Saturday, August 28, 2004

Chicago, birthplace of skyscrapers

Last weekend I visited Chicago and it was such a great trip that I wanted to share some of the cool sights!

Chicago, I discovered, was the birthplace of skyscrapers. As a result of the Chicago fire of 1871, an innovative style of construction was created to build taller buildings. The first skyscraper was built there in 1884. The nine-storey structure was supported by a steel skeleton that become known as the distictive architectural style called "the Chicago School". Chicago's skyline is probably one of the most interesting in the world because of the density of tall buildings with many different unique features.

Other impressive things were the Millenium Park, which has the coolest interactive public 'sculptures', the "Bean", and two water towers that showed interactive faces of the city's people; the Art Institute of Chicago which houses the largest collection of Impression and Post-Impressionist art outside of France. I was also lucky to be taking a river and lake tour in a boat during an air show and had F18s fly and do stunts right over my head several times.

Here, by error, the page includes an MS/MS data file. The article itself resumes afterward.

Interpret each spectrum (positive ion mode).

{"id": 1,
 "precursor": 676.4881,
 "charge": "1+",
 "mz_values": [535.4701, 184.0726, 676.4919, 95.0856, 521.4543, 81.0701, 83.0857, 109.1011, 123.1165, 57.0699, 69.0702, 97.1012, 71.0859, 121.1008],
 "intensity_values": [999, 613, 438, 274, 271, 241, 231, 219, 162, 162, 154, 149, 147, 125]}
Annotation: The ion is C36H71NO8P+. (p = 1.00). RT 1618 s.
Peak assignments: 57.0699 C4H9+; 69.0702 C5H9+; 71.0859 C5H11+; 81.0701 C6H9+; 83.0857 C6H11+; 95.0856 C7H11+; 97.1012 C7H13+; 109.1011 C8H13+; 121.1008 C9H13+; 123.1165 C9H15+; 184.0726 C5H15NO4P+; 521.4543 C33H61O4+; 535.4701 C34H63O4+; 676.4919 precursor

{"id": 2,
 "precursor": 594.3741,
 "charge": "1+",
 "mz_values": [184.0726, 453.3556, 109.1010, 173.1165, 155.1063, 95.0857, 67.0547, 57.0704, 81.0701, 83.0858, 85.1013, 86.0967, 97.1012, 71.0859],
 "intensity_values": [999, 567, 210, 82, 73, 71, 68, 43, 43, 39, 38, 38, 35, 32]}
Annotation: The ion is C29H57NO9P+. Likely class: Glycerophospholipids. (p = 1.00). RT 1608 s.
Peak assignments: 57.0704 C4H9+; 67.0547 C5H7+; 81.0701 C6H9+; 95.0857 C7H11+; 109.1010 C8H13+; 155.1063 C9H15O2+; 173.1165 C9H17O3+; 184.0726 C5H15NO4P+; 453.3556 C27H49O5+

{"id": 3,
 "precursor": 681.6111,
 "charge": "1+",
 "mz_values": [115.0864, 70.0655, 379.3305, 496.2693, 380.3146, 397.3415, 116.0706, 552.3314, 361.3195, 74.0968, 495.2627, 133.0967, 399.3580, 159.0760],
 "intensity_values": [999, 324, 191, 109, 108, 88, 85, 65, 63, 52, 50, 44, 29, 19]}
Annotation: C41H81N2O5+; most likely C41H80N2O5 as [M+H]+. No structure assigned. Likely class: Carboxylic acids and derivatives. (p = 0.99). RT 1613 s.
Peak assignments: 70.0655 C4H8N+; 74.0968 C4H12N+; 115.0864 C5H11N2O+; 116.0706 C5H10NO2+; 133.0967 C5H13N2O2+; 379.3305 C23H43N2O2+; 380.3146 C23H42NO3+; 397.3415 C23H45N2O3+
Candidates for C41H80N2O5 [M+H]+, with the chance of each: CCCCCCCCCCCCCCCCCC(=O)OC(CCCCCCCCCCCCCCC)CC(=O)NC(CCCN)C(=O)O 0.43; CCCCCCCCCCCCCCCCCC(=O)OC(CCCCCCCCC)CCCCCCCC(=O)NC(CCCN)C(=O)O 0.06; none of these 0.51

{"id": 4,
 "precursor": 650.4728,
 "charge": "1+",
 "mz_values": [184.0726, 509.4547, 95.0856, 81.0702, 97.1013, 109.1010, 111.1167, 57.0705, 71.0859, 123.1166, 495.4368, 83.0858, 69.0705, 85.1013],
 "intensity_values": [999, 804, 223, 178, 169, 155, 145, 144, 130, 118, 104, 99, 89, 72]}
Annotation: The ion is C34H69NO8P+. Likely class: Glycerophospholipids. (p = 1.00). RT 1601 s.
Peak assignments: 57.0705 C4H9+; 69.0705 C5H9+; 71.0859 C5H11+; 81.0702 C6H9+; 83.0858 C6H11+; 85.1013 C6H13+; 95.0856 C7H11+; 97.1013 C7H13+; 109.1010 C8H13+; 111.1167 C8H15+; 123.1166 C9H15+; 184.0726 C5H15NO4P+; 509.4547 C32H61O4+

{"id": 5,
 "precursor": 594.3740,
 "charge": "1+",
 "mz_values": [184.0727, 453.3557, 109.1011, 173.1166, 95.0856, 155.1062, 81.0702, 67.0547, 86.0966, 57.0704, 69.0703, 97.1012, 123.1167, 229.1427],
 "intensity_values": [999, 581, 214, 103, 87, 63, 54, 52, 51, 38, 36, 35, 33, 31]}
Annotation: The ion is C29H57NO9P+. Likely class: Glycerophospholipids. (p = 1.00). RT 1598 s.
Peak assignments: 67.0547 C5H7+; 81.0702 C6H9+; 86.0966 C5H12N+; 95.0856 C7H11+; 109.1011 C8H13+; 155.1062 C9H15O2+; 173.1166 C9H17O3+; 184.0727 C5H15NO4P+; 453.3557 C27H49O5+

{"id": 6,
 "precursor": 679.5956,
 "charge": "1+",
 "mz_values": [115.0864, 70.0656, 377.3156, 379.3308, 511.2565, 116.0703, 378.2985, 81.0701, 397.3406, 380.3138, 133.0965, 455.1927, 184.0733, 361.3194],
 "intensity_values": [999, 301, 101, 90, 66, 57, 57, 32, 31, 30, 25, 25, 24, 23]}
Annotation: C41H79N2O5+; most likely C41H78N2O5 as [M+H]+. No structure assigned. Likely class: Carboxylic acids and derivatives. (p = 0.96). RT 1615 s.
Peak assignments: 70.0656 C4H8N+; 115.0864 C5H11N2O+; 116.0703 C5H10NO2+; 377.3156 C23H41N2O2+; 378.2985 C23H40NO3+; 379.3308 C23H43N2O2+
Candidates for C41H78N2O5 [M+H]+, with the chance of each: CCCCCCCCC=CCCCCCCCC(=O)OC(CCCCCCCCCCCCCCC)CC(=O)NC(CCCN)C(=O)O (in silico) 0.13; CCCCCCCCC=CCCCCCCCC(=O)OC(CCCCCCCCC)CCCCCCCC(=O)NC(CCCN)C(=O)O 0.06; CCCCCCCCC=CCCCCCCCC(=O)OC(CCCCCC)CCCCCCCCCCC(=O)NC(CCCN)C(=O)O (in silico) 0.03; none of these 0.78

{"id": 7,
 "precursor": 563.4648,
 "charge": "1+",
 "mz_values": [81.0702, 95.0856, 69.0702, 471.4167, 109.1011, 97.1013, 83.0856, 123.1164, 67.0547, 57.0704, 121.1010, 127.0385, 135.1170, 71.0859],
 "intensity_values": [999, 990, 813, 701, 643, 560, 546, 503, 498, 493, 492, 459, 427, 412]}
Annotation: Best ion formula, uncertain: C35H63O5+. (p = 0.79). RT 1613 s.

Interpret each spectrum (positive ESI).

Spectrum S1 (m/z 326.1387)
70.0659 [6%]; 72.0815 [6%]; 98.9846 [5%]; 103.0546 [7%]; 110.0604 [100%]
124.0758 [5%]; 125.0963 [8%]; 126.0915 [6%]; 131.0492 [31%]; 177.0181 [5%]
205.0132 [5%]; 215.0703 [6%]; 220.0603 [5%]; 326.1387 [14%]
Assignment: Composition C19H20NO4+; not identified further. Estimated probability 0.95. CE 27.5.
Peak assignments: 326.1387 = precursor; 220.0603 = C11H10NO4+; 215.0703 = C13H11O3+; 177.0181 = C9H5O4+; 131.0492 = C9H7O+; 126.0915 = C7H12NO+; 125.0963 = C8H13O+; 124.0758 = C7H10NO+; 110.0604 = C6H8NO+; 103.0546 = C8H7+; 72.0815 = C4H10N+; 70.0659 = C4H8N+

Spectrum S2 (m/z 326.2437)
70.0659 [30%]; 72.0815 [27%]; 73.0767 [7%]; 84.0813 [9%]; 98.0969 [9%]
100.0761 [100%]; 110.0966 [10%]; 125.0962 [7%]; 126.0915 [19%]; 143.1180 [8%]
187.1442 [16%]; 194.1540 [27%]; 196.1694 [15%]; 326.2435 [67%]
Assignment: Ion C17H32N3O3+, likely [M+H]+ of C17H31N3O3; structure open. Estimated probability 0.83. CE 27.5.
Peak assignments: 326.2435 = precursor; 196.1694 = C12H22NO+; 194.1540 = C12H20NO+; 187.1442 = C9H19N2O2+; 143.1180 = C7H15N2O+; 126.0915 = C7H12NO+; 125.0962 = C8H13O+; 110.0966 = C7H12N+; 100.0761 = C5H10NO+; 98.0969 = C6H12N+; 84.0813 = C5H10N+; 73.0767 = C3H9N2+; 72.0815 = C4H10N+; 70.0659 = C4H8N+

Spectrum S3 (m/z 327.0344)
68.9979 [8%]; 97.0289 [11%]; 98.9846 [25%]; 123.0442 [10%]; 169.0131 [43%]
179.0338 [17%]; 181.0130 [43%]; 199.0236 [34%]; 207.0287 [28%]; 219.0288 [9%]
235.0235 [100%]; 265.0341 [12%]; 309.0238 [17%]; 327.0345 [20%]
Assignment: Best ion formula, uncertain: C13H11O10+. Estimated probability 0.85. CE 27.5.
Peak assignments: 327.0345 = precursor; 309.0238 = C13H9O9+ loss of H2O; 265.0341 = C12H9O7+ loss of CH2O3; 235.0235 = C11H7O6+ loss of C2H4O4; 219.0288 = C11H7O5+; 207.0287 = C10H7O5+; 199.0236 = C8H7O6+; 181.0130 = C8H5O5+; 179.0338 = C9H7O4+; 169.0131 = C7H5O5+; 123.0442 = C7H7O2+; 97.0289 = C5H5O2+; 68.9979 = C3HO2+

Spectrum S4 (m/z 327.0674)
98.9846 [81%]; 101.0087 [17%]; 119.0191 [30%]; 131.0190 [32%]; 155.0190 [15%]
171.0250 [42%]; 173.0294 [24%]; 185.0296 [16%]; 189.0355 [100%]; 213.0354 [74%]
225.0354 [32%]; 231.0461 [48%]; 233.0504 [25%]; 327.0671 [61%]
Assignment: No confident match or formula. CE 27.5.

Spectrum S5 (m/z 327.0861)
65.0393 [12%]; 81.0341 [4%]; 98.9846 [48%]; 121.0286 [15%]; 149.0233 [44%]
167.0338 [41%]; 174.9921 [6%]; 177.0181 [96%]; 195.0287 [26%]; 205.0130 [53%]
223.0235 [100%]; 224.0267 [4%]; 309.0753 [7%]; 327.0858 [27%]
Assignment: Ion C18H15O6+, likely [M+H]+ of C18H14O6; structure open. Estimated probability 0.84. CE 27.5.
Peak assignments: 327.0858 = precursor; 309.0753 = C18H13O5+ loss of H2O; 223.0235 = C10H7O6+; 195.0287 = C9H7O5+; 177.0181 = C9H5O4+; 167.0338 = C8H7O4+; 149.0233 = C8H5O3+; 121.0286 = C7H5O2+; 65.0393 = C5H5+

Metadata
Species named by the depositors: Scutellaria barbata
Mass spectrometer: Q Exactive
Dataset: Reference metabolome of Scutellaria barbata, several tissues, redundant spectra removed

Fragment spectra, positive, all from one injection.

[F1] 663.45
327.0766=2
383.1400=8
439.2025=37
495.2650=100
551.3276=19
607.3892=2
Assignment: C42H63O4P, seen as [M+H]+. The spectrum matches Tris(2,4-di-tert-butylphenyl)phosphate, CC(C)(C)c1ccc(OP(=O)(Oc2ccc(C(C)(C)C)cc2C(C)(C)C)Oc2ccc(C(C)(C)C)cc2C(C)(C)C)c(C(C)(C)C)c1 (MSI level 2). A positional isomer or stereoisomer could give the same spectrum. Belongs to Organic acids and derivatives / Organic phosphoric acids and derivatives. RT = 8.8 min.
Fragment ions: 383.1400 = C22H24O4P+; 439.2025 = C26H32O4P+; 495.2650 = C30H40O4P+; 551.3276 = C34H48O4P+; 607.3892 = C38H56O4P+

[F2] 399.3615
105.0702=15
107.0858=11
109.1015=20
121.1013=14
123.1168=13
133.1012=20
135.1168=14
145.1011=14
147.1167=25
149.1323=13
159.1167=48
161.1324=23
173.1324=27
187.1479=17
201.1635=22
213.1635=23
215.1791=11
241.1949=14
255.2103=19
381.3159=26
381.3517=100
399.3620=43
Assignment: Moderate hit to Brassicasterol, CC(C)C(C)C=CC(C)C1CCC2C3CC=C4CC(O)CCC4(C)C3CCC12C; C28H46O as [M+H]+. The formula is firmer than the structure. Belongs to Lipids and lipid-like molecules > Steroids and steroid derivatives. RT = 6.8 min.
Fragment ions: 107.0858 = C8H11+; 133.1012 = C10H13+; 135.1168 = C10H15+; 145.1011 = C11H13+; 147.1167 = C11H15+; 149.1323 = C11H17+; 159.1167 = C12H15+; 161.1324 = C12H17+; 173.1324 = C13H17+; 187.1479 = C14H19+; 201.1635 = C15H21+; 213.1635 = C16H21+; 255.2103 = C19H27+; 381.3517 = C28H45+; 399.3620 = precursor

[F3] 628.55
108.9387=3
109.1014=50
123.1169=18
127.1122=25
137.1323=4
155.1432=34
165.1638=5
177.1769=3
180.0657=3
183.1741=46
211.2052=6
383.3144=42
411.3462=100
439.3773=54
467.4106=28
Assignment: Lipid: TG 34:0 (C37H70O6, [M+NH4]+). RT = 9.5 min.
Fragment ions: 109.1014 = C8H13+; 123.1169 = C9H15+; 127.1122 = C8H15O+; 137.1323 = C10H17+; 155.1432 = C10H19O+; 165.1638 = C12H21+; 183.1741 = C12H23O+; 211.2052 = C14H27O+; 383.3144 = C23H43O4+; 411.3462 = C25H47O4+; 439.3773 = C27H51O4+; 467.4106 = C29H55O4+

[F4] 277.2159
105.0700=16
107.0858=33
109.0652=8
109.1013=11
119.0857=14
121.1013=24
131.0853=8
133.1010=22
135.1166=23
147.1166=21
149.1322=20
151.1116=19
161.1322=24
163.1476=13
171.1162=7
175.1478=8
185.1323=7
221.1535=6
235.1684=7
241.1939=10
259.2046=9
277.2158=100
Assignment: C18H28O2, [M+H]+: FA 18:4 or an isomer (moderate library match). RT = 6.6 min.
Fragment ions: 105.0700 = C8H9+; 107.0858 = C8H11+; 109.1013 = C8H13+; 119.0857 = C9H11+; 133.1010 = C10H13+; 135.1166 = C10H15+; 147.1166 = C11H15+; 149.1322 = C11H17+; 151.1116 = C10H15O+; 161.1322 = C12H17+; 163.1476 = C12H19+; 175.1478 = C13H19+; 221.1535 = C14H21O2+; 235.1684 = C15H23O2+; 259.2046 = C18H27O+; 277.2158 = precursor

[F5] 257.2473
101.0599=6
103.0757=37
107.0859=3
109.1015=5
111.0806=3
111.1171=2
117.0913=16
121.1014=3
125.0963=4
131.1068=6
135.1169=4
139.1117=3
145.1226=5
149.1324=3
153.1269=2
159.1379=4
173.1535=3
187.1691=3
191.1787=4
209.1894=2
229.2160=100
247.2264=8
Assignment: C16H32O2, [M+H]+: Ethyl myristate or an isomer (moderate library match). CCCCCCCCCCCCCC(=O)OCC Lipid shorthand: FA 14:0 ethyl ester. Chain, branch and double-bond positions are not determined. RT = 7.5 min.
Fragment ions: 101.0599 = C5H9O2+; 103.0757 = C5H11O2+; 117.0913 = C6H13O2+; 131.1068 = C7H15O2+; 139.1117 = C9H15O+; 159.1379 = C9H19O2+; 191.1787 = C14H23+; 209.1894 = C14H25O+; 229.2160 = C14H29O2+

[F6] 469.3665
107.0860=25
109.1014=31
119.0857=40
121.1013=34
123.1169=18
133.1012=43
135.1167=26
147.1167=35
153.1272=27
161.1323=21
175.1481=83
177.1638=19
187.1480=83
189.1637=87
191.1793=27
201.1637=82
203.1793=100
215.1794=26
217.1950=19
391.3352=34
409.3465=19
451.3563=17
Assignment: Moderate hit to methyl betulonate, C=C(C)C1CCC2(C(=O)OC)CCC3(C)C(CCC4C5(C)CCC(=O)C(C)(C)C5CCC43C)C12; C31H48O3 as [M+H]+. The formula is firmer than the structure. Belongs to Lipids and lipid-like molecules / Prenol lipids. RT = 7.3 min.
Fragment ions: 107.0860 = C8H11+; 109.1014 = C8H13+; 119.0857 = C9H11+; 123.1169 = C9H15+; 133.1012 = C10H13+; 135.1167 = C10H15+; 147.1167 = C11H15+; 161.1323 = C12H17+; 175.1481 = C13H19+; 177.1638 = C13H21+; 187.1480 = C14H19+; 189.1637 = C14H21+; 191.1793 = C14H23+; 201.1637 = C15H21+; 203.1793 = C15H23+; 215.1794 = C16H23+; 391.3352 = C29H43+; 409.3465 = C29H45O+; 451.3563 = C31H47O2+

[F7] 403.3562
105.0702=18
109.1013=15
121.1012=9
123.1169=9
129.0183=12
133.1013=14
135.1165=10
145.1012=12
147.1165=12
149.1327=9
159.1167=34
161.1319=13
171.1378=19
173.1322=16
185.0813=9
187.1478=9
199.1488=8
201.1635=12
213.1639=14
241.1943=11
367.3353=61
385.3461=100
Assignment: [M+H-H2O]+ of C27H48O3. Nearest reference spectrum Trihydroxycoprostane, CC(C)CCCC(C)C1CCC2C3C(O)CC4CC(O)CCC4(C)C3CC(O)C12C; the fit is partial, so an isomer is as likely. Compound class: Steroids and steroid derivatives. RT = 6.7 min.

My stepdaughter in front of "The Bean".

One of "The Towers", there's two of them with different pictures interacting with each other and eventually spraying water through their "mouths" on the kids playing in the water plaza between them. Sorry I couldn't figure out how to rotate the picture.

The air show planes going over the boat next to us.

Chicago was soooo interesting because it gave me firsthand insight about the birth of industrialisation and capitalism. I have to go back again, because I just missed a musical I wanted to see (The King and I), I haven't gone to listen to the blues, I haven't had time to do the south side of the city, nor seen the famous old houses of the world famous architects who have for some time made Chicago their home. I also want to take my son to see the Chicago Bulls. That's for my next trip! It's only a 8-9 hour drive from Toronto, now I know the roads.

No comments: